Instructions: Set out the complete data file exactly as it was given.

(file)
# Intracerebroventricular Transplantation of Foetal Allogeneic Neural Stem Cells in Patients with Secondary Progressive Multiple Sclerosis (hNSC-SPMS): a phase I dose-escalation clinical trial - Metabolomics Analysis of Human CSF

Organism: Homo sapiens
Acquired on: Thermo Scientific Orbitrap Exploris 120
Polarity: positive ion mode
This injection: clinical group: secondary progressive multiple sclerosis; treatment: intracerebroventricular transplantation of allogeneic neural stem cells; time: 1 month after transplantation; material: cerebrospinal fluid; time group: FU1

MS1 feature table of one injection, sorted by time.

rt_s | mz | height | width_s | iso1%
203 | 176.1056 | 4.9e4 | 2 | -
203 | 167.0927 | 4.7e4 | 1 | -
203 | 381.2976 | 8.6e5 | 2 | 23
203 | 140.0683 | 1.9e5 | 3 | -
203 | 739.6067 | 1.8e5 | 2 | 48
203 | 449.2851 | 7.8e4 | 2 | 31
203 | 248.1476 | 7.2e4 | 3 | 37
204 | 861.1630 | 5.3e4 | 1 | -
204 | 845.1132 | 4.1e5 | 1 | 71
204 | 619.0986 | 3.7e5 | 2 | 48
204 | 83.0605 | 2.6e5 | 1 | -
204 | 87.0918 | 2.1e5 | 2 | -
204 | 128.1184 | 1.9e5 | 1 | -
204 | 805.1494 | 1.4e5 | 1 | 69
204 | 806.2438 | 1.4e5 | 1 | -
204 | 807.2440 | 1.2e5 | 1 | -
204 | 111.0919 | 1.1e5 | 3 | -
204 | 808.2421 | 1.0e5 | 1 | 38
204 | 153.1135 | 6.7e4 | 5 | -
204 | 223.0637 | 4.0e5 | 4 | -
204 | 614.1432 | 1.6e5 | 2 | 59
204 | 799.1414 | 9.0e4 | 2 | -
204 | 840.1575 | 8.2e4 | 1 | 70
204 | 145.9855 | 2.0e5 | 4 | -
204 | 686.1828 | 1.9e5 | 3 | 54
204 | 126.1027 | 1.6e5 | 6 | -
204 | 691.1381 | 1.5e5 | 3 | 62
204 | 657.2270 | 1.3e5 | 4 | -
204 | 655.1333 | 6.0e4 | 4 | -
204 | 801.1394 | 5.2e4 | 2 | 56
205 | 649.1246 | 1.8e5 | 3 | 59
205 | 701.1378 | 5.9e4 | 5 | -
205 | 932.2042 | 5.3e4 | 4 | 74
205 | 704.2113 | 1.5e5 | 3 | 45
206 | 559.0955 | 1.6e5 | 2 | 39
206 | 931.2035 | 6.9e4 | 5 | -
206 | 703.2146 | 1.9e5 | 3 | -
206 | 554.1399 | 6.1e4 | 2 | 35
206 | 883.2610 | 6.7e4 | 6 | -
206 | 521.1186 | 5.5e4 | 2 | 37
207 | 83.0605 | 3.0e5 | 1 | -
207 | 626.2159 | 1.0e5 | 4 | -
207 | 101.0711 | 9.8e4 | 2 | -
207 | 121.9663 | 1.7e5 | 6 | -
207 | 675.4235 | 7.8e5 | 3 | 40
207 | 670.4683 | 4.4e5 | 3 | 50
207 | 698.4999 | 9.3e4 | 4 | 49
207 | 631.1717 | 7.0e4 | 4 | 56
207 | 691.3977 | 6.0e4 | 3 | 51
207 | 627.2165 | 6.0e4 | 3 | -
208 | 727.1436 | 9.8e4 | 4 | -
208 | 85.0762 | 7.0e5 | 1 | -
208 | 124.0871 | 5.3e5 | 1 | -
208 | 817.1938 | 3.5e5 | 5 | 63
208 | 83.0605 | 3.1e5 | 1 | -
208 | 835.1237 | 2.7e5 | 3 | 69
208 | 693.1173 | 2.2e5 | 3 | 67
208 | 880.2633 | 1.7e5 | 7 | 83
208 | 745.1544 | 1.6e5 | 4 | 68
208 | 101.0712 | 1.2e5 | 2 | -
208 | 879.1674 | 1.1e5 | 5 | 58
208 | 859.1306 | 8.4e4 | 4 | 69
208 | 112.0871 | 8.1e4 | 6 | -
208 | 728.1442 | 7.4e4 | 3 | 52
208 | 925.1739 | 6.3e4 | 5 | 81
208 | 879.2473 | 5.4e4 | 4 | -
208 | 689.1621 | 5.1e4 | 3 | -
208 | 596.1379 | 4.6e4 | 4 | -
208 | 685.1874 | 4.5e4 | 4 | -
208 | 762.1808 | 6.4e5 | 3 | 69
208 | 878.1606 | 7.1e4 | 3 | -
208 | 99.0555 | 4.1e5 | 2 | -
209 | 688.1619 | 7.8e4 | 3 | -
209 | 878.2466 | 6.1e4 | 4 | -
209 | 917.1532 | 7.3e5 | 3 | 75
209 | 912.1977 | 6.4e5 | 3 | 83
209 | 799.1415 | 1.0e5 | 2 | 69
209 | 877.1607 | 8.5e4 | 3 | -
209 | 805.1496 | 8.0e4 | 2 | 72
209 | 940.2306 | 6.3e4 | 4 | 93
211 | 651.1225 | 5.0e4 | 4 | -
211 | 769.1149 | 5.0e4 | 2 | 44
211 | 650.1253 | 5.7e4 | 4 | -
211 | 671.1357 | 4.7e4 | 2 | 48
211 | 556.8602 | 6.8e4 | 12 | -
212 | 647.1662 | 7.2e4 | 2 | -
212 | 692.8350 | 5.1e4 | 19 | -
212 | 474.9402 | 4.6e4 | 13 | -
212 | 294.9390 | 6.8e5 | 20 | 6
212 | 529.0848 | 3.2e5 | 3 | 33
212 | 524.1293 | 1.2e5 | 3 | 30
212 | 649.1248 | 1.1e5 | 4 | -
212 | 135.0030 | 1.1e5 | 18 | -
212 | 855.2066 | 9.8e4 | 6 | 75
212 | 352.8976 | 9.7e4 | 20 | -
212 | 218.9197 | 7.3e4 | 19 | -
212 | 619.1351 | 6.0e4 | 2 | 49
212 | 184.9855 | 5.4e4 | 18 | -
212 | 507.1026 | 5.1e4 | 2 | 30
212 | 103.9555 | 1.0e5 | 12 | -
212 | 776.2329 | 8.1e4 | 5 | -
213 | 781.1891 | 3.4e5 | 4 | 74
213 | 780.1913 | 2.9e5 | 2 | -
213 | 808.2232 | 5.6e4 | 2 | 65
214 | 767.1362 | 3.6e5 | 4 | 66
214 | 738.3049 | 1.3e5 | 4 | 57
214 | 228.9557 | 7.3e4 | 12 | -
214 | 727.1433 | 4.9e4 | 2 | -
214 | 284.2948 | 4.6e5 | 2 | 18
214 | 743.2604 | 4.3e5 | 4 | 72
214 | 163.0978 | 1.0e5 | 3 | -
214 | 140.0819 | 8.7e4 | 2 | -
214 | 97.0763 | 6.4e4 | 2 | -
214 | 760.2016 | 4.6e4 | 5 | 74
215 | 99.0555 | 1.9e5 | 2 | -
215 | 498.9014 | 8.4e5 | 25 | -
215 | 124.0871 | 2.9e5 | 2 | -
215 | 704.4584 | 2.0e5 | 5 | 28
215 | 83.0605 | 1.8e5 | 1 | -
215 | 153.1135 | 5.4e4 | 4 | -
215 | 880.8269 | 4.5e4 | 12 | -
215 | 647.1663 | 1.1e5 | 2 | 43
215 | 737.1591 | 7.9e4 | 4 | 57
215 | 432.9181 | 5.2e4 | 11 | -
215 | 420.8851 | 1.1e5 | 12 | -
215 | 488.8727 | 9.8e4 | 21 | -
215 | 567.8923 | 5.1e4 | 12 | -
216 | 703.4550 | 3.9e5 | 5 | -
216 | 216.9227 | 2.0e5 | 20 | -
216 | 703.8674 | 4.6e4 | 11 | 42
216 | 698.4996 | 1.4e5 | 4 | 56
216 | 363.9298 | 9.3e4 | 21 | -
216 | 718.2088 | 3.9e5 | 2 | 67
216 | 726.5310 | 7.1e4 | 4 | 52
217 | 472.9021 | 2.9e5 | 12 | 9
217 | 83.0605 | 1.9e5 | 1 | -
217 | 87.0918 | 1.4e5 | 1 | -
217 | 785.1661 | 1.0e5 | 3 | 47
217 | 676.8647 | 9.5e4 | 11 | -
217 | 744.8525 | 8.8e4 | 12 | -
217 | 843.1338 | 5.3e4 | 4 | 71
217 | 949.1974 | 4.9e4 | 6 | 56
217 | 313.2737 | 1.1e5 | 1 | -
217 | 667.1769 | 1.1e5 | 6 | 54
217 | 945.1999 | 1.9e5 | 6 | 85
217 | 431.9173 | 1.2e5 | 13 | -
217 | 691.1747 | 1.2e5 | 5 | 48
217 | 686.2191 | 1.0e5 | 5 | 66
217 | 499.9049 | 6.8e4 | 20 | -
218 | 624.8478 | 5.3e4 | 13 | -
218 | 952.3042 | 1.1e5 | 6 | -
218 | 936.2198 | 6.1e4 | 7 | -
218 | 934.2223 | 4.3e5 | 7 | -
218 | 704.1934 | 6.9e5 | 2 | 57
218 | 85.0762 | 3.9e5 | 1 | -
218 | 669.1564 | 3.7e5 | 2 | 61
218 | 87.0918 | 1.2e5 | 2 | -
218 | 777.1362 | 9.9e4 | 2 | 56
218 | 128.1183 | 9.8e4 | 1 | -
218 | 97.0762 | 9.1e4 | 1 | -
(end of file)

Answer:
# Intracerebroventricular Transplantation of Foetal Allogeneic Neural Stem Cells in Patients with Secondary Progressive Multiple Sclerosis (hNSC-SPMS): a phase I dose-escalation clinical trial - Metabolomics Analysis of Human CSF

Organism: Homo sapiens
Acquired on: Thermo Scientific Orbitrap Exploris 120
Polarity: positive ion mode
This injection: clinical group: secondary progressive multiple sclerosis; treatment: intracerebroventricular transplantation of allogeneic neural stem cells; time: 1 month after transplantation; material: cerebrospinal fluid; time group: FU1

MS1 feature table of one injection, sorted by time.

rt_s | mz | height | width_s | iso1%
203 | 176.1056 | 4.9e4 | 2 | -
203 | 167.0927 | 4.7e4 | 1 | -
203 | 381.2976 | 8.6e5 | 2 | 23
203 | 140.0683 | 1.9e5 | 3 | -
203 | 739.6067 | 1.8e5 | 2 | 48
203 | 449.2851 | 7.8e4 | 2 | 31
203 | 248.1476 | 7.2e4 | 3 | 37
204 | 861.1630 | 5.3e4 | 1 | -
204 | 845.1132 | 4.1e5 | 1 | 71
204 | 619.0986 | 3.7e5 | 2 | 48
204 | 83.0605 | 2.6e5 | 1 | -
204 | 87.0918 | 2.1e5 | 2 | -
204 | 128.1184 | 1.9e5 | 1 | -
204 | 805.1494 | 1.4e5 | 1 | 69
204 | 806.2438 | 1.4e5 | 1 | -
204 | 807.2440 | 1.2e5 | 1 | -
204 | 111.0919 | 1.1e5 | 3 | -
204 | 808.2421 | 1.0e5 | 1 | 38
204 | 153.1135 | 6.7e4 | 5 | -
204 | 223.0637 | 4.0e5 | 4 | -
204 | 614.1432 | 1.6e5 | 2 | 59
204 | 799.1414 | 9.0e4 | 2 | -
204 | 840.1575 | 8.2e4 | 1 | 70
204 | 145.9855 | 2.0e5 | 4 | -
204 | 686.1828 | 1.9e5 | 3 | 54
204 | 126.1027 | 1.6e5 | 6 | -
204 | 691.1381 | 1.5e5 | 3 | 62
204 | 657.2270 | 1.3e5 | 4 | -
204 | 655.1333 | 6.0e4 | 4 | -
204 | 801.1394 | 5.2e4 | 2 | 56
205 | 649.1246 | 1.8e5 | 3 | 59
205 | 701.1378 | 5.9e4 | 5 | -
205 | 932.2042 | 5.3e4 | 4 | 74
205 | 704.2113 | 1.5e5 | 3 | 45
206 | 559.0955 | 1.6e5 | 2 | 39
206 | 931.2035 | 6.9e4 | 5 | -
206 | 703.2146 | 1.9e5 | 3 | -
206 | 554.1399 | 6.1e4 | 2 | 35
206 | 883.2610 | 6.7e4 | 6 | -
206 | 521.1186 | 5.5e4 | 2 | 37
207 | 83.0605 | 3.0e5 | 1 | -
207 | 626.2159 | 1.0e5 | 4 | -
207 | 101.0711 | 9.8e4 | 2 | -
207 | 121.9663 | 1.7e5 | 6 | -
207 | 675.4235 | 7.8e5 | 3 | 40
207 | 670.4683 | 4.4e5 | 3 | 50
207 | 698.4999 | 9.3e4 | 4 | 49
207 | 631.1717 | 7.0e4 | 4 | 56
207 | 691.3977 | 6.0e4 | 3 | 51
207 | 627.2165 | 6.0e4 | 3 | -
208 | 727.1436 | 9.8e4 | 4 | -
208 | 85.0762 | 7.0e5 | 1 | -
208 | 124.0871 | 5.3e5 | 1 | -
208 | 817.1938 | 3.5e5 | 5 | 63
208 | 83.0605 | 3.1e5 | 1 | -
208 | 835.1237 | 2.7e5 | 3 | 69
208 | 693.1173 | 2.2e5 | 3 | 67
208 | 880.2633 | 1.7e5 | 7 | 83
208 | 745.1544 | 1.6e5 | 4 | 68
208 | 101.0712 | 1.2e5 | 2 | -
208 | 879.1674 | 1.1e5 | 5 | 58
208 | 859.1306 | 8.4e4 | 4 | 69
208 | 112.0871 | 8.1e4 | 6 | -
208 | 728.1442 | 7.4e4 | 3 | 52
208 | 925.1739 | 6.3e4 | 5 | 81
208 | 879.2473 | 5.4e4 | 4 | -
208 | 689.1621 | 5.1e4 | 3 | -
208 | 596.1379 | 4.6e4 | 4 | -
208 | 685.1874 | 4.5e4 | 4 | -
208 | 762.1808 | 6.4e5 | 3 | 69
208 | 878.1606 | 7.1e4 | 3 | -
208 | 99.0555 | 4.1e5 | 2 | -
209 | 688.1619 | 7.8e4 | 3 | -
209 | 878.2466 | 6.1e4 | 4 | -
209 | 917.1532 | 7.3e5 | 3 | 75
209 | 912.1977 | 6.4e5 | 3 | 83
209 | 799.1415 | 1.0e5 | 2 | 69
209 | 877.1607 | 8.5e4 | 3 | -
209 | 805.1496 | 8.0e4 | 2 | 72
209 | 940.2306 | 6.3e4 | 4 | 93
211 | 651.1225 | 5.0e4 | 4 | -
211 | 769.1149 | 5.0e4 | 2 | 44
211 | 650.1253 | 5.7e4 | 4 | -
211 | 671.1357 | 4.7e4 | 2 | 48
211 | 556.8602 | 6.8e4 | 12 | -
212 | 647.1662 | 7.2e4 | 2 | -
212 | 692.8350 | 5.1e4 | 19 | -
212 | 474.9402 | 4.6e4 | 13 | -
212 | 294.9390 | 6.8e5 | 20 | 6
212 | 529.0848 | 3.2e5 | 3 | 33
212 | 524.1293 | 1.2e5 | 3 | 30
212 | 649.1248 | 1.1e5 | 4 | -
212 | 135.0030 | 1.1e5 | 18 | -
212 | 855.2066 | 9.8e4 | 6 | 75
212 | 352.8976 | 9.7e4 | 20 | -
212 | 218.9197 | 7.3e4 | 19 | -
212 | 619.1351 | 6.0e4 | 2 | 49
212 | 184.9855 | 5.4e4 | 18 | -
212 | 507.1026 | 5.1e4 | 2 | 30
212 | 103.9555 | 1.0e5 | 12 | -
212 | 776.2329 | 8.1e4 | 5 | -
213 | 781.1891 | 3.4e5 | 4 | 74
213 | 780.1913 | 2.9e5 | 2 | -
213 | 808.2232 | 5.6e4 | 2 | 65
214 | 767.1362 | 3.6e5 | 4 | 66
214 | 738.3049 | 1.3e5 | 4 | 57
214 | 228.9557 | 7.3e4 | 12 | -
214 | 727.1433 | 4.9e4 | 2 | -
214 | 284.2948 | 4.6e5 | 2 | 18
214 | 743.2604 | 4.3e5 | 4 | 72
214 | 163.0978 | 1.0e5 | 3 | -
214 | 140.0819 | 8.7e4 | 2 | -
214 | 97.0763 | 6.4e4 | 2 | -
214 | 760.2016 | 4.6e4 | 5 | 74
215 | 99.0555 | 1.9e5 | 2 | -
215 | 498.9014 | 8.4e5 | 25 | -
215 | 124.0871 | 2.9e5 | 2 | -
215 | 704.4584 | 2.0e5 | 5 | 28
215 | 83.0605 | 1.8e5 | 1 | -
215 | 153.1135 | 5.4e4 | 4 | -
215 | 880.8269 | 4.5e4 | 12 | -
215 | 647.1663 | 1.1e5 | 2 | 43
215 | 737.1591 | 7.9e4 | 4 | 57
215 | 432.9181 | 5.2e4 | 11 | -
215 | 420.8851 | 1.1e5 | 12 | -
215 | 488.8727 | 9.8e4 | 21 | -
215 | 567.8923 | 5.1e4 | 12 | -
216 | 703.4550 | 3.9e5 | 5 | -
216 | 216.9227 | 2.0e5 | 20 | -
216 | 703.8674 | 4.6e4 | 11 | 42
216 | 698.4996 | 1.4e5 | 4 | 56
216 | 363.9298 | 9.3e4 | 21 | -
216 | 718.2088 | 3.9e5 | 2 | 67
216 | 726.5310 | 7.1e4 | 4 | 52
217 | 472.9021 | 2.9e5 | 12 | 9
217 | 83.0605 | 1.9e5 | 1 | -
217 | 87.0918 | 1.4e5 | 1 | -
217 | 785.1661 | 1.0e5 | 3 | 47
217 | 676.8647 | 9.5e4 | 11 | -
217 | 744.8525 | 8.8e4 | 12 | -
217 | 843.1338 | 5.3e4 | 4 | 71
217 | 949.1974 | 4.9e4 | 6 | 56
217 | 313.2737 | 1.1e5 | 1 | -
217 | 667.1769 | 1.1e5 | 6 | 54
217 | 945.1999 | 1.9e5 | 6 | 85
217 | 431.9173 | 1.2e5 | 13 | -
217 | 691.1747 | 1.2e5 | 5 | 48
217 | 686.2191 | 1.0e5 | 5 | 66
217 | 499.9049 | 6.8e4 | 20 | -
218 | 624.8478 | 5.3e4 | 13 | -
218 | 952.3042 | 1.1e5 | 6 | -
218 | 936.2198 | 6.1e4 | 7 | -
218 | 934.2223 | 4.3e5 | 7 | -
218 | 704.1934 | 6.9e5 | 2 | 57
218 | 85.0762 | 3.9e5 | 1 | -
218 | 669.1564 | 3.7e5 | 2 | 61
218 | 87.0918 | 1.2e5 | 2 | -
218 | 777.1362 | 9.9e4 | 2 | 56
218 | 128.1183 | 9.8e4 | 1 | -
218 | 97.0762 | 9.1e4 | 1 | -